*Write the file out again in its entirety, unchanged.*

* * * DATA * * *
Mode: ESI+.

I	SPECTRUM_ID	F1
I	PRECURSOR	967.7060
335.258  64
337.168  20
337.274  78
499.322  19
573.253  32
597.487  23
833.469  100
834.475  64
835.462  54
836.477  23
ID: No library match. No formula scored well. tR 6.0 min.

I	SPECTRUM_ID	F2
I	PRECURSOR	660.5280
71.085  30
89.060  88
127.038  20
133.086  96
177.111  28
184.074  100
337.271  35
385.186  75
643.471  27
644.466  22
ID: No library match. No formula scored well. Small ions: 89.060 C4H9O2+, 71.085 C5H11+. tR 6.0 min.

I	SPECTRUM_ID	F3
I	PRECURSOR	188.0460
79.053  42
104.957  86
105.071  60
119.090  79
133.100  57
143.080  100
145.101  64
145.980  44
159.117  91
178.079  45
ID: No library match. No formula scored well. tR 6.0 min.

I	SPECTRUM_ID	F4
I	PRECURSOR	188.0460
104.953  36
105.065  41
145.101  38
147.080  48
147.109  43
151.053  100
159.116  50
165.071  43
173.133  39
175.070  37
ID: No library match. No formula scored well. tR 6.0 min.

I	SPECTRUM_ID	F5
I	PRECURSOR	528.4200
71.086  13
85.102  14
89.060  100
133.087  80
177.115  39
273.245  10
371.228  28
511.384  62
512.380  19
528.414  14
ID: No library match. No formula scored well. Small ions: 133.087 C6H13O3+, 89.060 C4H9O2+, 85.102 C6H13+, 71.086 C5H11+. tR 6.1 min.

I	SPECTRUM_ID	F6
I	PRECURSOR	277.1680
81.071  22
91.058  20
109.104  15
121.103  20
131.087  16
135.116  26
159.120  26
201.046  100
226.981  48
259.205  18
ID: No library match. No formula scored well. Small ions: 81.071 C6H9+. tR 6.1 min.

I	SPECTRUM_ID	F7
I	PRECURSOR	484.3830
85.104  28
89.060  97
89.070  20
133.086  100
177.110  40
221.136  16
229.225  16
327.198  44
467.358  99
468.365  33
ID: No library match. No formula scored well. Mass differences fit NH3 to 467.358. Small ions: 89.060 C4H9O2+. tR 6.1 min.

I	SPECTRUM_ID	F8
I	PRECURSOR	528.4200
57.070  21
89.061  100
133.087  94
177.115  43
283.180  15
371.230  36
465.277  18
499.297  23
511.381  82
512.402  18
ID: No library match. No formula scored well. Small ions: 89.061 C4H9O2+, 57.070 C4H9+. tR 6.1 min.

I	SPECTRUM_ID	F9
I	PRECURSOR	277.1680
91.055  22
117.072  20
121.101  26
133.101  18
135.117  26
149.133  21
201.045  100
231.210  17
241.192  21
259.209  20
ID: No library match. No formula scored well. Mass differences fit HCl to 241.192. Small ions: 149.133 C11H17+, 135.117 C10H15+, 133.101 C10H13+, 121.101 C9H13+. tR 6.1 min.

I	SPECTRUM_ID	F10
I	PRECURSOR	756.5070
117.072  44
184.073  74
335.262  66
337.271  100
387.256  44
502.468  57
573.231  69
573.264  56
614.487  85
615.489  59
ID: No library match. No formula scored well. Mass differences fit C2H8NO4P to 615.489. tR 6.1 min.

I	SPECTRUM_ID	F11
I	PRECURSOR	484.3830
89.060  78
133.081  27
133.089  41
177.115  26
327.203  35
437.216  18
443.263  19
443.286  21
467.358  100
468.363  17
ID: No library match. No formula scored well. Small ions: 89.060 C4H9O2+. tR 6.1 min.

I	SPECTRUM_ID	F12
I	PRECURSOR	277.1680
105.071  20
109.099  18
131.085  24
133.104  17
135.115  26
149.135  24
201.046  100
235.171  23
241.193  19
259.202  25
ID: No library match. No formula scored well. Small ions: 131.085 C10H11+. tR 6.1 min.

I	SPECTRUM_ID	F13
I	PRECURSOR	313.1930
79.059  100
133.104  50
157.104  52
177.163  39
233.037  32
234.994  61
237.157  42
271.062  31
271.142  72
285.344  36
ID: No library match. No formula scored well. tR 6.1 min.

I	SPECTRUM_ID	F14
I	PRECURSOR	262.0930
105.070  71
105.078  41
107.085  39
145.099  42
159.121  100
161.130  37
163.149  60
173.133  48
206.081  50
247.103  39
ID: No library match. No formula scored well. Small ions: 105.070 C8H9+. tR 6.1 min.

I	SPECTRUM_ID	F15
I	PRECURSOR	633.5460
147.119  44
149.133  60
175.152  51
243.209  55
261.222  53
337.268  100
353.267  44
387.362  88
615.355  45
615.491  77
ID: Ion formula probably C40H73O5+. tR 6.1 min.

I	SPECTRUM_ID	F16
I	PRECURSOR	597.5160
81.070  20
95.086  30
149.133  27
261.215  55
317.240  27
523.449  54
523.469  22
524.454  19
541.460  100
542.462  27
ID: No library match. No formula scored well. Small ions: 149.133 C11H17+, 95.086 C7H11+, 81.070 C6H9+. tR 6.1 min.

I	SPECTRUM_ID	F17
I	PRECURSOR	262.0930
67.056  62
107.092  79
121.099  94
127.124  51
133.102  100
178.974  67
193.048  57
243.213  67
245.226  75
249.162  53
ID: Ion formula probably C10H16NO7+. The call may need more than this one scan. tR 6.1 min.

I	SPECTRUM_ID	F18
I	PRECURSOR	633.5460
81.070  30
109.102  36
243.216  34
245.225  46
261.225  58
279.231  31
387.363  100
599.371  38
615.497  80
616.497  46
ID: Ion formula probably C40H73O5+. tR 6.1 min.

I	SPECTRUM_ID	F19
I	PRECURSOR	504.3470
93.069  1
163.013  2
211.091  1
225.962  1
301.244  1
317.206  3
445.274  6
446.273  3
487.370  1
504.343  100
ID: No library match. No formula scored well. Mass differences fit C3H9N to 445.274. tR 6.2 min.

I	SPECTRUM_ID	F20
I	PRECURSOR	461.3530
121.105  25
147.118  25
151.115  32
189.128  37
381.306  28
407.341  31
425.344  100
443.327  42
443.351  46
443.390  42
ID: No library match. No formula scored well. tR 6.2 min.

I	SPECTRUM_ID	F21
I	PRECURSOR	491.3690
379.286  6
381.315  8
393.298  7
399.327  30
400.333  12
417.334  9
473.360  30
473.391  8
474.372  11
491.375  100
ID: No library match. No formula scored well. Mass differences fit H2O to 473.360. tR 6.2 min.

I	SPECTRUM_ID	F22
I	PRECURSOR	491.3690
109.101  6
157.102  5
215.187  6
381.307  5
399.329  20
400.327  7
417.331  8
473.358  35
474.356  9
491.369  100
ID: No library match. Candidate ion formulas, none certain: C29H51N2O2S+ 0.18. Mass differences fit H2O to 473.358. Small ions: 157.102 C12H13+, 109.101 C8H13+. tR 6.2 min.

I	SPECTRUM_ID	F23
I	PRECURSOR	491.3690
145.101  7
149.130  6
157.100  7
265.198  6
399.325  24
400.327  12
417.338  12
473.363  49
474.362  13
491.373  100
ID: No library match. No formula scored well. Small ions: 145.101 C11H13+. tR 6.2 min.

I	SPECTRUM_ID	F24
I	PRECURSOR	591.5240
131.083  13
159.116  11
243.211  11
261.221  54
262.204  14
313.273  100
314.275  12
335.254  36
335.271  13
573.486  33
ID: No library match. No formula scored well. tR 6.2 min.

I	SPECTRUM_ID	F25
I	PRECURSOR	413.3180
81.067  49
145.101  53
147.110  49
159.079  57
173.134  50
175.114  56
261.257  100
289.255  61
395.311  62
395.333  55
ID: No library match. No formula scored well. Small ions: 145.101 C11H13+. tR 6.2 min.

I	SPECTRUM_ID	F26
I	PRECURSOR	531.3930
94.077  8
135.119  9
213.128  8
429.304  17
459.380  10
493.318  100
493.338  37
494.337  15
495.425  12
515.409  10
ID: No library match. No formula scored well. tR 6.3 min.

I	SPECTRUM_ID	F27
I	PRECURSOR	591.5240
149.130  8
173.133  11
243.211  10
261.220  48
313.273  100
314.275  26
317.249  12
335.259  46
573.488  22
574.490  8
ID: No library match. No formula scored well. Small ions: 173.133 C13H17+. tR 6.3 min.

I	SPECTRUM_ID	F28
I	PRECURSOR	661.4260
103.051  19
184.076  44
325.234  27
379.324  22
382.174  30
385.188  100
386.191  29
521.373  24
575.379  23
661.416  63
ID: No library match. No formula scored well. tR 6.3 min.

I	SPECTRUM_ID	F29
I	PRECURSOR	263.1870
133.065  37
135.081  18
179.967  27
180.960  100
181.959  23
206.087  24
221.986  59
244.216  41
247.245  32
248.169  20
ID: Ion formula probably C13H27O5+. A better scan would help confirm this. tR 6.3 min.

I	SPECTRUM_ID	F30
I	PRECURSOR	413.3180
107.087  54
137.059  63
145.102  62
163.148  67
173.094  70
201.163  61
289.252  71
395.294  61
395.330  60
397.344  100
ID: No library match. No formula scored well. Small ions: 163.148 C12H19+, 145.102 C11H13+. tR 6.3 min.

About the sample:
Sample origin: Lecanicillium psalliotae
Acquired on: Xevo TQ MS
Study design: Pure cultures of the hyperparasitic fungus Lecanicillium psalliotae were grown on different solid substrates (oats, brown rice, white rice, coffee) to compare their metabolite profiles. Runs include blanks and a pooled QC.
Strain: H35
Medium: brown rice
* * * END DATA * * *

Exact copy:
Mode: ESI+.

I	SPECTRUM_ID	F1
I	PRECURSOR	967.7060
335.258  64
337.168  20
337.274  78
499.322  19
573.253  32
597.487  23
833.469  100
834.475  64
835.462  54
836.477  23
ID: No library match. No formula scored well. tR 6.0 min.

I	SPECTRUM_ID	F2
I	PRECURSOR	660.5280
71.085  30
89.060  88
127.038  20
133.086  96
177.111  28
184.074  100
337.271  35
385.186  75
643.471  27
644.466  22
ID: No library match. No formula scored well. Small ions: 89.060 C4H9O2+, 71.085 C5H11+. tR 6.0 min.

I	SPECTRUM_ID	F3
I	PRECURSOR	188.0460
79.053  42
104.957  86
105.071  60
119.090  79
133.100  57
143.080  100
145.101  64
145.980  44
159.117  91
178.079  45
ID: No library match. No formula scored well. tR 6.0 min.

I	SPECTRUM_ID	F4
I	PRECURSOR	188.0460
104.953  36
105.065  41
145.101  38
147.080  48
147.109  43
151.053  100
159.116  50
165.071  43
173.133  39
175.070  37
ID: No library match. No formula scored well. tR 6.0 min.

I	SPECTRUM_ID	F5
I	PRECURSOR	528.4200
71.086  13
85.102  14
89.060  100
133.087  80
177.115  39
273.245  10
371.228  28
511.384  62
512.380  19
528.414  14
ID: No library match. No formula scored well. Small ions: 133.087 C6H13O3+, 89.060 C4H9O2+, 85.102 C6H13+, 71.086 C5H11+. tR 6.1 min.

I	SPECTRUM_ID	F6
I	PRECURSOR	277.1680
81.071  22
91.058  20
109.104  15
121.103  20
131.087  16
135.116  26
159.120  26
201.046  100
226.981  48
259.205  18
ID: No library match. No formula scored well. Small ions: 81.071 C6H9+. tR 6.1 min.

I	SPECTRUM_ID	F7
I	PRECURSOR	484.3830
85.104  28
89.060  97
89.070  20
133.086  100
177.110  40
221.136  16
229.225  16
327.198  44
467.358  99
468.365  33
ID: No library match. No formula scored well. Mass differences fit NH3 to 467.358. Small ions: 89.060 C4H9O2+. tR 6.1 min.

I	SPECTRUM_ID	F8
I	PRECURSOR	528.4200
57.070  21
89.061  100
133.087  94
177.115  43
283.180  15
371.230  36
465.277  18
499.297  23
511.381  82
512.402  18
ID: No library match. No formula scored well. Small ions: 89.061 C4H9O2+, 57.070 C4H9+. tR 6.1 min.

I	SPECTRUM_ID	F9
I	PRECURSOR	277.1680
91.055  22
117.072  20
121.101  26
133.101  18
135.117  26
149.133  21
201.045  100
231.210  17
241.192  21
259.209  20
ID: No library match. No formula scored well. Mass differences fit HCl to 241.192. Small ions: 149.133 C11H17+, 135.117 C10H15+, 133.101 C10H13+, 121.101 C9H13+. tR 6.1 min.

I	SPECTRUM_ID	F10
I	PRECURSOR	756.5070
117.072  44
184.073  74
335.262  66
337.271  100
387.256  44
502.468  57
573.231  69
573.264  56
614.487  85
615.489  59
ID: No library match. No formula scored well. Mass differences fit C2H8NO4P to 615.489. tR 6.1 min.

I	SPECTRUM_ID	F11
I	PRECURSOR	484.3830
89.060  78
133.081  27
133.089  41
177.115  26
327.203  35
437.216  18
443.263  19
443.286  21
467.358  100
468.363  17
ID: No library match. No formula scored well. Small ions: 89.060 C4H9O2+. tR 6.1 min.

I	SPECTRUM_ID	F12
I	PRECURSOR	277.1680
105.071  20
109.099  18
131.085  24
133.104  17
135.115  26
149.135  24
201.046  100
235.171  23
241.193  19
259.202  25
ID: No library match. No formula scored well. Small ions: 131.085 C10H11+. tR 6.1 min.

I	SPECTRUM_ID	F13
I	PRECURSOR	313.1930
79.059  100
133.104  50
157.104  52
177.163  39
233.037  32
234.994  61
237.157  42
271.062  31
271.142  72
285.344  36
ID: No library match. No formula scored well. tR 6.1 min.

I	SPECTRUM_ID	F14
I	PRECURSOR	262.0930
105.070  71
105.078  41
107.085  39
145.099  42
159.121  100
161.130  37
163.149  60
173.133  48
206.081  50
247.103  39
ID: No library match. No formula scored well. Small ions: 105.070 C8H9+. tR 6.1 min.

I	SPECTRUM_ID	F15
I	PRECURSOR	633.5460
147.119  44
149.133  60
175.152  51
243.209  55
261.222  53
337.268  100
353.267  44
387.362  88
615.355  45
615.491  77
ID: Ion formula probably C40H73O5+. tR 6.1 min.

I	SPECTRUM_ID	F16
I	PRECURSOR	597.5160
81.070  20
95.086  30
149.133  27
261.215  55
317.240  27
523.449  54
523.469  22
524.454  19
541.460  100
542.462  27
ID: No library match. No formula scored well. Small ions: 149.133 C11H17+, 95.086 C7H11+, 81.070 C6H9+. tR 6.1 min.

I	SPECTRUM_ID	F17
I	PRECURSOR	262.0930
67.056  62
107.092  79
121.099  94
127.124  51
133.102  100
178.974  67
193.048  57
243.213  67
245.226  75
249.162  53
ID: Ion formula probably C10H16NO7+. The call may need more than this one scan. tR 6.1 min.

I	SPECTRUM_ID	F18
I	PRECURSOR	633.5460
81.070  30
109.102  36
243.216  34
245.225  46
261.225  58
279.231  31
387.363  100
599.371  38
615.497  80
616.497  46
ID: Ion formula probably C40H73O5+. tR 6.1 min.

I	SPECTRUM_ID	F19
I	PRECURSOR	504.3470
93.069  1
163.013  2
211.091  1
225.962  1
301.244  1
317.206  3
445.274  6
446.273  3
487.370  1
504.343  100
ID: No library match. No formula scored well. Mass differences fit C3H9N to 445.274. tR 6.2 min.

I	SPECTRUM_ID	F20
I	PRECURSOR	461.3530
121.105  25
147.118  25
151.115  32
189.128  37
381.306  28
407.341  31
425.344  100
443.327  42
443.351  46
443.390  42
ID: No library match. No formula scored well. tR 6.2 min.

I	SPECTRUM_ID	F21
I	PRECURSOR	491.3690
379.286  6
381.315  8
393.298  7
399.327  30
400.333  12
417.334  9
473.360  30
473.391  8
474.372  11
491.375  100
ID: No library match. No formula scored well. Mass differences fit H2O to 473.360. tR 6.2 min.

I	SPECTRUM_ID	F22
I	PRECURSOR	491.3690
109.101  6
157.102  5
215.187  6
381.307  5
399.329  20
400.327  7
417.331  8
473.358  35
474.356  9
491.369  100
ID: No library match. Candidate ion formulas, none certain: C29H51N2O2S+ 0.18. Mass differences fit H2O to 473.358. Small ions: 157.102 C12H13+, 109.101 C8H13+. tR 6.2 min.

I	SPECTRUM_ID	F23
I	PRECURSOR	491.3690
145.101  7
149.130  6
157.100  7
265.198  6
399.325  24
400.327  12
417.338  12
473.363  49
474.362  13
491.373  100
ID: No library match. No formula scored well. Small ions: 145.101 C11H13+. tR 6.2 min.

I	SPECTRUM_ID	F24
I	PRECURSOR	591.5240
131.083  13
159.116  11
243.211  11
261.221  54
262.204  14
313.273  100
314.275  12
335.254  36
335.271  13
573.486  33
ID: No library match. No formula scored well. tR 6.2 min.

I	SPECTRUM_ID	F25
I	PRECURSOR	413.3180
81.067  49
145.101  53
147.110  49
159.079  57
173.134  50
175.114  56
261.257  100
289.255  61
395.311  62
395.333  55
ID: No library match. No formula scored well. Small ions: 145.101 C11H13+. tR 6.2 min.

I	SPECTRUM_ID	F26
I	PRECURSOR	531.3930
94.077  8
135.119  9
213.128  8
429.304  17
459.380  10
493.318  100
493.338  37
494.337  15
495.425  12
515.409  10
ID: No library match. No formula scored well. tR 6.3 min.

I	SPECTRUM_ID	F27
I	PRECURSOR	591.5240
149.130  8
173.133  11
243.211  10
261.220  48
313.273  100
314.275  26
317.249  12
335.259  46
573.488  22
574.490  8
ID: No library match. No formula scored well. Small ions: 173.133 C13H17+. tR 6.3 min.

I	SPECTRUM_ID	F28
I	PRECURSOR	661.4260
103.051  19
184.076  44
325.234  27
379.324  22
382.174  30
385.188  100
386.191  29
521.373  24
575.379  23
661.416  63
ID: No library match. No formula scored well. tR 6.3 min.

I	SPECTRUM_ID	F29
I	PRECURSOR	263.1870
133.065  37
135.081  18
179.967  27
180.960  100
181.959  23
206.087  24
221.986  59
244.216  41
247.245  32
248.169  20
ID: Ion formula probably C13H27O5+. A better scan would help confirm this. tR 6.3 min.

I	SPECTRUM_ID	F30
I	PRECURSOR	413.3180
107.087  54
137.059  63
145.102  62
163.148  67
173.094  70
201.163  61
289.252  71
395.294  61
395.330  60
397.344  100
ID: No library match. No formula scored well. Small ions: 163.148 C12H19+, 145.102 C11H13+. tR 6.3 min.

About the sample:
Sample origin: Lecanicillium psalliotae
Acquired on: Xevo TQ MS
Study design: Pure cultures of the hyperparasitic fungus Lecanicillium psalliotae were grown on different solid substrates (oats, brown rice, white rice, coffee) to compare their metabolite profiles. Runs include blanks and a pooled QC.
Strain: H35
Medium: brown rice